A New Tomorrow for Today

You know, sometimes things are more clever than they have any right to be. Like last night’s episode of the medieval musical comedy Galavant, featuring a chorus of enfranchised peasants declaring “A New Tomorrow for Today.”

This time last year, I wrote about my unashamed love for the critically-acclaimed, if popularly ignored, wackiness that is the ABC series Galavant. My point then, as it is now, that we all need a little silliness from time to time, especially with cable TV’s obsession with moral ambiguities and complicated anti-heroes. Maybe it’s ok just to enjoy some unapologetic wackiness.


Introducing Amanda to my silly obsessions. She seems to be into it. 

But then, who’s to say that unapologetic wackiness can never open itself up to deeper meanings? Just because a show might be a bizarre cross between The Princess Bride and Monty Python with a dose of Disney — does that necessarily dictate it can offer no commentary on the world? As one staunch defender of the value of silliness, I say of course whimsy need not be at odds with social commentary.

Let us return to the aforementioned “Build a New Tomorrow for Today.” Our hero Galavant and his erstwhile nemesis/BFF King Richard to the later’s Kingdom, where they discover his subjects have embraced democracy in the absence of their monarch. This being a music, the peasants naturally break out into a delightful production number about their newfound egalitarian mode of governance. Well … egalitarian for some people. The song includes great lines such as:

Peasants: So we all would march together towards the future
Peasant John: Well not all per se
Just the ones who look like me
Peasants: It’s called democracy!
Peasant #8: The landed!
Peasant #3: …and the wealthy!
Peasant #5: …and the pious!
Peasant #7: …and the healthy!
Peasant #1: …and the straight ones!
Peasant #2: …and the pale ones!
Peasant #1: …and we only mean the male ones!
Peasant John: If you’re all of the above, then you’re ok!
Peasant John + Peasants: As we build a new tomorrow here today!

It is, without question, a silly little song. And it naturally pokes fun at how those great individuals who were able to envision a democratic mode of government were, shall we say, fairly limited in scope regarding just who might benefit from their endeavors. It is easy to laugh at a TV show. And it is easy to laugh at those people in generations before us who were trapped in quite a limited way of thinking about who qualified as fully a person for the purposes of the law. As Galavant notes to Richard, the peasants’ way of thinking is “quite progressive for the middle ages.”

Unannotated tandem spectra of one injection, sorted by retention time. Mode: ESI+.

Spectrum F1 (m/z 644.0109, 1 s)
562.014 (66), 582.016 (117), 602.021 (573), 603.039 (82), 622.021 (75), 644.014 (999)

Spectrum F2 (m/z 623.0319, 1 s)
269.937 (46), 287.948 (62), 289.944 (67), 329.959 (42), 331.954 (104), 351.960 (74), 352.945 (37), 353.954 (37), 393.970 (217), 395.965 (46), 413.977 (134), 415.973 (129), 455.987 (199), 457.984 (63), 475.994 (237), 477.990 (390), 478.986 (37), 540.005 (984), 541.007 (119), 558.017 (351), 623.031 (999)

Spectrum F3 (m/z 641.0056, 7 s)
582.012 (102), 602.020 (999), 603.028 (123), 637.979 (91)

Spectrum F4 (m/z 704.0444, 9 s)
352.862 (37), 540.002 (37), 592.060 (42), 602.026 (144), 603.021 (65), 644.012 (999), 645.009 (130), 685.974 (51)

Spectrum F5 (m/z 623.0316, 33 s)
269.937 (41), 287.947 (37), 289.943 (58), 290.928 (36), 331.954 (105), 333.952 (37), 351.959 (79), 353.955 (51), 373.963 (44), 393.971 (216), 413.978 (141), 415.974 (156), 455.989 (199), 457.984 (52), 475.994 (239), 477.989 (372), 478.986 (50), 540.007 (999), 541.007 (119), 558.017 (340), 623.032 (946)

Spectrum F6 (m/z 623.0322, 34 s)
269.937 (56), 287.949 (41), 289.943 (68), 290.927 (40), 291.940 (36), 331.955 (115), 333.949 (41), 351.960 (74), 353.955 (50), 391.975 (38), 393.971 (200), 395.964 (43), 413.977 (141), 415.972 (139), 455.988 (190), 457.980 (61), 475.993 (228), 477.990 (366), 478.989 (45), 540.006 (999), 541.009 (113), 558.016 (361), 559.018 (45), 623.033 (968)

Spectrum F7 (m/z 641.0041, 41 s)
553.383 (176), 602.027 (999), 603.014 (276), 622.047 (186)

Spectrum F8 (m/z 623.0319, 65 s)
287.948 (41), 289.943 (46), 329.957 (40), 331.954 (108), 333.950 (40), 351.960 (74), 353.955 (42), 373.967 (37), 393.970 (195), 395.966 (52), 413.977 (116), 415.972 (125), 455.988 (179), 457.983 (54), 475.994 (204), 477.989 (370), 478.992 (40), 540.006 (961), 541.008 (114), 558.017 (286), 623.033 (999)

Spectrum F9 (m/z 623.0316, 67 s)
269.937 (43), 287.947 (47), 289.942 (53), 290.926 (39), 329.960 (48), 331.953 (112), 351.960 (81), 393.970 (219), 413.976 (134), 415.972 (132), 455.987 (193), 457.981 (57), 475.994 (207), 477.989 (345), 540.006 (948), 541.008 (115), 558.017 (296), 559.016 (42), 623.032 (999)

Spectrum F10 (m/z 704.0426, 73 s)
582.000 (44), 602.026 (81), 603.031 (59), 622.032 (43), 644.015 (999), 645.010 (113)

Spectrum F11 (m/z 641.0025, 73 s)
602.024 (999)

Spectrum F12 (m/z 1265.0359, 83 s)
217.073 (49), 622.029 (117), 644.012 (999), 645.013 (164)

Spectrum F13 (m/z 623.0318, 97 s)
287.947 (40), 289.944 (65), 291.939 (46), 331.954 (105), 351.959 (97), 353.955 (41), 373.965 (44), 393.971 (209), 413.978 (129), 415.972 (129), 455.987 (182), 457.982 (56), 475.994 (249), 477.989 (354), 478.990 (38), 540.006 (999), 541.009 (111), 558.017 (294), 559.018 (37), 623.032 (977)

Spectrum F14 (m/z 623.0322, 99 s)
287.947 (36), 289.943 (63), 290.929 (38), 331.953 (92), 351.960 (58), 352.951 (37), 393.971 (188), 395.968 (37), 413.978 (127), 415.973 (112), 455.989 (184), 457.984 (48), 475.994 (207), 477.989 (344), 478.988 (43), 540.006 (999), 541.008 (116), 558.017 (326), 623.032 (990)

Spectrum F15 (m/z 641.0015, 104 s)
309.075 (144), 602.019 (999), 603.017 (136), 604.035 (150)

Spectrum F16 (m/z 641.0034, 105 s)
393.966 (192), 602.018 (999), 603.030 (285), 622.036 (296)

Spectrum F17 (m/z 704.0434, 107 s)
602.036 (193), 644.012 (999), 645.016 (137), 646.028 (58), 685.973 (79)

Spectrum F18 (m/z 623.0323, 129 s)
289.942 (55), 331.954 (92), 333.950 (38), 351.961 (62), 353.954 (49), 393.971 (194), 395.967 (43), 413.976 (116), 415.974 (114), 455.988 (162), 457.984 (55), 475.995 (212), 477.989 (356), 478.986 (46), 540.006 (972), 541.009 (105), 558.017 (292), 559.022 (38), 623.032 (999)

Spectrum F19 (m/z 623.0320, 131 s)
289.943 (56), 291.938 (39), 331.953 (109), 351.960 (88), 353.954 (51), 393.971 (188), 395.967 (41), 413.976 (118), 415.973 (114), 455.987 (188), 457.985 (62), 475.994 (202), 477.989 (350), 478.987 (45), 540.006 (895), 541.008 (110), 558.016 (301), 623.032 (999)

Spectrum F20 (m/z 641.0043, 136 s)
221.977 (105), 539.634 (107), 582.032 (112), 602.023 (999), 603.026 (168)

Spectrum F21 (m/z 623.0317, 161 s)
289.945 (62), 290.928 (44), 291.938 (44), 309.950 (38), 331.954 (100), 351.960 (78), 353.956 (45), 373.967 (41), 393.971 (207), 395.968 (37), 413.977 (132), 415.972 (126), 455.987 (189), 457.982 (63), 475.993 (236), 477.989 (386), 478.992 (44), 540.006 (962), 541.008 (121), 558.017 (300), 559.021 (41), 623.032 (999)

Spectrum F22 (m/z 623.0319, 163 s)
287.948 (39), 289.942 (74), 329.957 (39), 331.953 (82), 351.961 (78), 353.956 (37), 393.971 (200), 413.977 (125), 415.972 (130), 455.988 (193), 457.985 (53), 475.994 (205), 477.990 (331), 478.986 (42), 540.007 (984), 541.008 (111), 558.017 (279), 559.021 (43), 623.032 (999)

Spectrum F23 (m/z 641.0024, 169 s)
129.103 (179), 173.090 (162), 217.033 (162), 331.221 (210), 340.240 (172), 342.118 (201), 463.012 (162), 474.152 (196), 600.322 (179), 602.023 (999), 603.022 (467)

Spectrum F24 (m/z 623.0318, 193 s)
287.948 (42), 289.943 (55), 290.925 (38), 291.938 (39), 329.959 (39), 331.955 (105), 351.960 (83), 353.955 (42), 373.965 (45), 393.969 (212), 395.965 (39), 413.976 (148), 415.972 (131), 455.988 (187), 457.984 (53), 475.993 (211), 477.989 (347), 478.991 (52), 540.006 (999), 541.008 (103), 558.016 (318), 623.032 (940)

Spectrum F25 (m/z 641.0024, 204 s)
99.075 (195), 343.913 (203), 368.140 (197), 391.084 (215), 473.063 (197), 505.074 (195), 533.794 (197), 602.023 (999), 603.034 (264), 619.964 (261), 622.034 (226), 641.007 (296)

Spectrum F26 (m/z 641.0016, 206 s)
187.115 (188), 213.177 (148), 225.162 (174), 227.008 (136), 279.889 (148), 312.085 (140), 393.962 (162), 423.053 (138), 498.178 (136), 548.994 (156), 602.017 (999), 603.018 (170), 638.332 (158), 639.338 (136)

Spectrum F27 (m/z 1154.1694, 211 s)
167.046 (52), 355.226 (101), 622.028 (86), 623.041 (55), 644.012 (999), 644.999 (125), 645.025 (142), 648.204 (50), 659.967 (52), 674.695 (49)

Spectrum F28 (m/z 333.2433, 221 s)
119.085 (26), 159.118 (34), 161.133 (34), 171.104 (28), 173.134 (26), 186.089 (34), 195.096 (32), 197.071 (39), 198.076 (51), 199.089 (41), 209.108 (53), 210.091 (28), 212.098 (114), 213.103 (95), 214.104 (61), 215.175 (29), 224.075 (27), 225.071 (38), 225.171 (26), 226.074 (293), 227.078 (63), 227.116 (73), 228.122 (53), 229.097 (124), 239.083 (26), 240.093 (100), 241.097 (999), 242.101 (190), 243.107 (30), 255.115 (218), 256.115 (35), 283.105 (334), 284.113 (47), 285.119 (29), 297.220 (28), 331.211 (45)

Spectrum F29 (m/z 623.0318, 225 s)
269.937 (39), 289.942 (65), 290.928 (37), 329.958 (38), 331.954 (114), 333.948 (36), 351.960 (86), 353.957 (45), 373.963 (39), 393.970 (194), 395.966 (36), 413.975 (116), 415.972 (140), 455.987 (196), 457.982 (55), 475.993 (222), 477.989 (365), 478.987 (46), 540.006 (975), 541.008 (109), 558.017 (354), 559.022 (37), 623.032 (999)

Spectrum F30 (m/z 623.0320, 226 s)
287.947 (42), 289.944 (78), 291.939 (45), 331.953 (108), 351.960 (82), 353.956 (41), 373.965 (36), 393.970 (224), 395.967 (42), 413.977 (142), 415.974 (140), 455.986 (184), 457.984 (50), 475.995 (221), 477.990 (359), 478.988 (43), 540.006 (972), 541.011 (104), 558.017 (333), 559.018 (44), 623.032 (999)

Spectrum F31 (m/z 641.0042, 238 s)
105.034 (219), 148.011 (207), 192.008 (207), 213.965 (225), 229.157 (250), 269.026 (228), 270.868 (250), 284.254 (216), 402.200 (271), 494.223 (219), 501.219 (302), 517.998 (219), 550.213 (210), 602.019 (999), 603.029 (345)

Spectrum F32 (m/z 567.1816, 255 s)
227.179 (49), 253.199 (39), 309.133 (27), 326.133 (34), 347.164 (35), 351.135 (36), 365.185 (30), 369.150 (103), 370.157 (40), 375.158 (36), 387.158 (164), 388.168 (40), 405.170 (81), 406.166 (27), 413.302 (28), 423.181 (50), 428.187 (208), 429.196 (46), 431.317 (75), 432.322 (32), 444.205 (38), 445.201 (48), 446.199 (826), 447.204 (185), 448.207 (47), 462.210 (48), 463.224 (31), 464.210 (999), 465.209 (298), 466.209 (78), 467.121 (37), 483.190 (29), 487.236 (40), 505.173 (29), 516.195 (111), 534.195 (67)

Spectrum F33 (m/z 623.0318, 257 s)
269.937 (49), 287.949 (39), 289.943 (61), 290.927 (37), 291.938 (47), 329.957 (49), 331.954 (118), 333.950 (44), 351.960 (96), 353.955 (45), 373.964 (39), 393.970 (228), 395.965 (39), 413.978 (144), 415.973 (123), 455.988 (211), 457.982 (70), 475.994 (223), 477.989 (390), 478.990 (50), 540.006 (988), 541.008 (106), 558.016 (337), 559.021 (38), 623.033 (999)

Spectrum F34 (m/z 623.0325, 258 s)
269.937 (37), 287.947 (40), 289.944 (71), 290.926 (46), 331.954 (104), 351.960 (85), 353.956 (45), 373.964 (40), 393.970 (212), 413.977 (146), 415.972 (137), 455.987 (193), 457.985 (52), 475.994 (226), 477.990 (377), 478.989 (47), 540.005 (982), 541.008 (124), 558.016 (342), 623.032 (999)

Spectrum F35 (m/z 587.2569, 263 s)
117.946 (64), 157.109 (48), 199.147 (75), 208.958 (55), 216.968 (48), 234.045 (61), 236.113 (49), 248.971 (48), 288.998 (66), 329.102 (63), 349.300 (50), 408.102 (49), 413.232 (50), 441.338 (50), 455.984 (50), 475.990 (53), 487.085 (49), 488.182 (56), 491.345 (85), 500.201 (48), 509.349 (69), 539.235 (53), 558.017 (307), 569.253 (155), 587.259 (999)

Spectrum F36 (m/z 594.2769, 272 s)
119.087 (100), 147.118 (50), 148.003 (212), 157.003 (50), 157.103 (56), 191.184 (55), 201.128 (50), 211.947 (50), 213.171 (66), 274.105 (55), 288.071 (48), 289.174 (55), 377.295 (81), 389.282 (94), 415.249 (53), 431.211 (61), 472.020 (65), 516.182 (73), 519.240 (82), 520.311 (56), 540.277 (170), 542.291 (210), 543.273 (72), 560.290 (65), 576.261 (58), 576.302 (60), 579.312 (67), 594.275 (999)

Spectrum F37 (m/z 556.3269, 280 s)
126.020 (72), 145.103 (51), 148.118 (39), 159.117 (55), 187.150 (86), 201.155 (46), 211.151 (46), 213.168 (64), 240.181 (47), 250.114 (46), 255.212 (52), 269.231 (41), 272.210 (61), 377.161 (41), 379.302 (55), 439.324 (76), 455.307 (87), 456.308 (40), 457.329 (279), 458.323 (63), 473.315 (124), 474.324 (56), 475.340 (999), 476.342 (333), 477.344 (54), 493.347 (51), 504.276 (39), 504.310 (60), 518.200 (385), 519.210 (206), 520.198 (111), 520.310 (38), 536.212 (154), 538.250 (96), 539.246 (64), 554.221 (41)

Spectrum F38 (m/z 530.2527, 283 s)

Whether intended on the part of the writers or not (and I rather imagine the answer is “not”), there is a bit more of an edge to this song about “building a new tomorrow” while being trapped in the same inequalities and prejudices that define our world today. How many times do even those of us who would love to embrace new attitudes or new ideas still find ourselves trapped in conventional ways of thinking (perhaps without even being aware of it)? It seems to me the only way our world ever truly changes — the only way we are able to make real steps toward a more egalitarian and just world — is thanks to those people who are able to see beyond what we take as inevitable facts about the way the world simply is to what the world could potentially be. People who truly do look to a new tomorrow and not just at the way things have to be today.

For my part, I’m just happy someone somewhere had enough of a creative vision to give a silly show like Galavant one more season. Sometimes, it’s just the little things you need in life.


On “Sisters” and casual racism

It must be said that 2015 was a good year for women in movies. I have to hope that the multiple record-breaking Star Wars: Episode VII will go a long way to convincing studio executives that audiences actually want to see women at the helm of major sci-fi franchises. Not to mention all the gains made recently by women in comedy, thanks in no small part to two of my favorite women: Tina Fey and Amy Poehler. When Leeman and I had a chance to enjoy that greatest of parental luxuries–seeing a movie in theater!–while visiting my family least week, of course I jumped at the latest Fey-Poehler offering, the delightful comedy Sisters.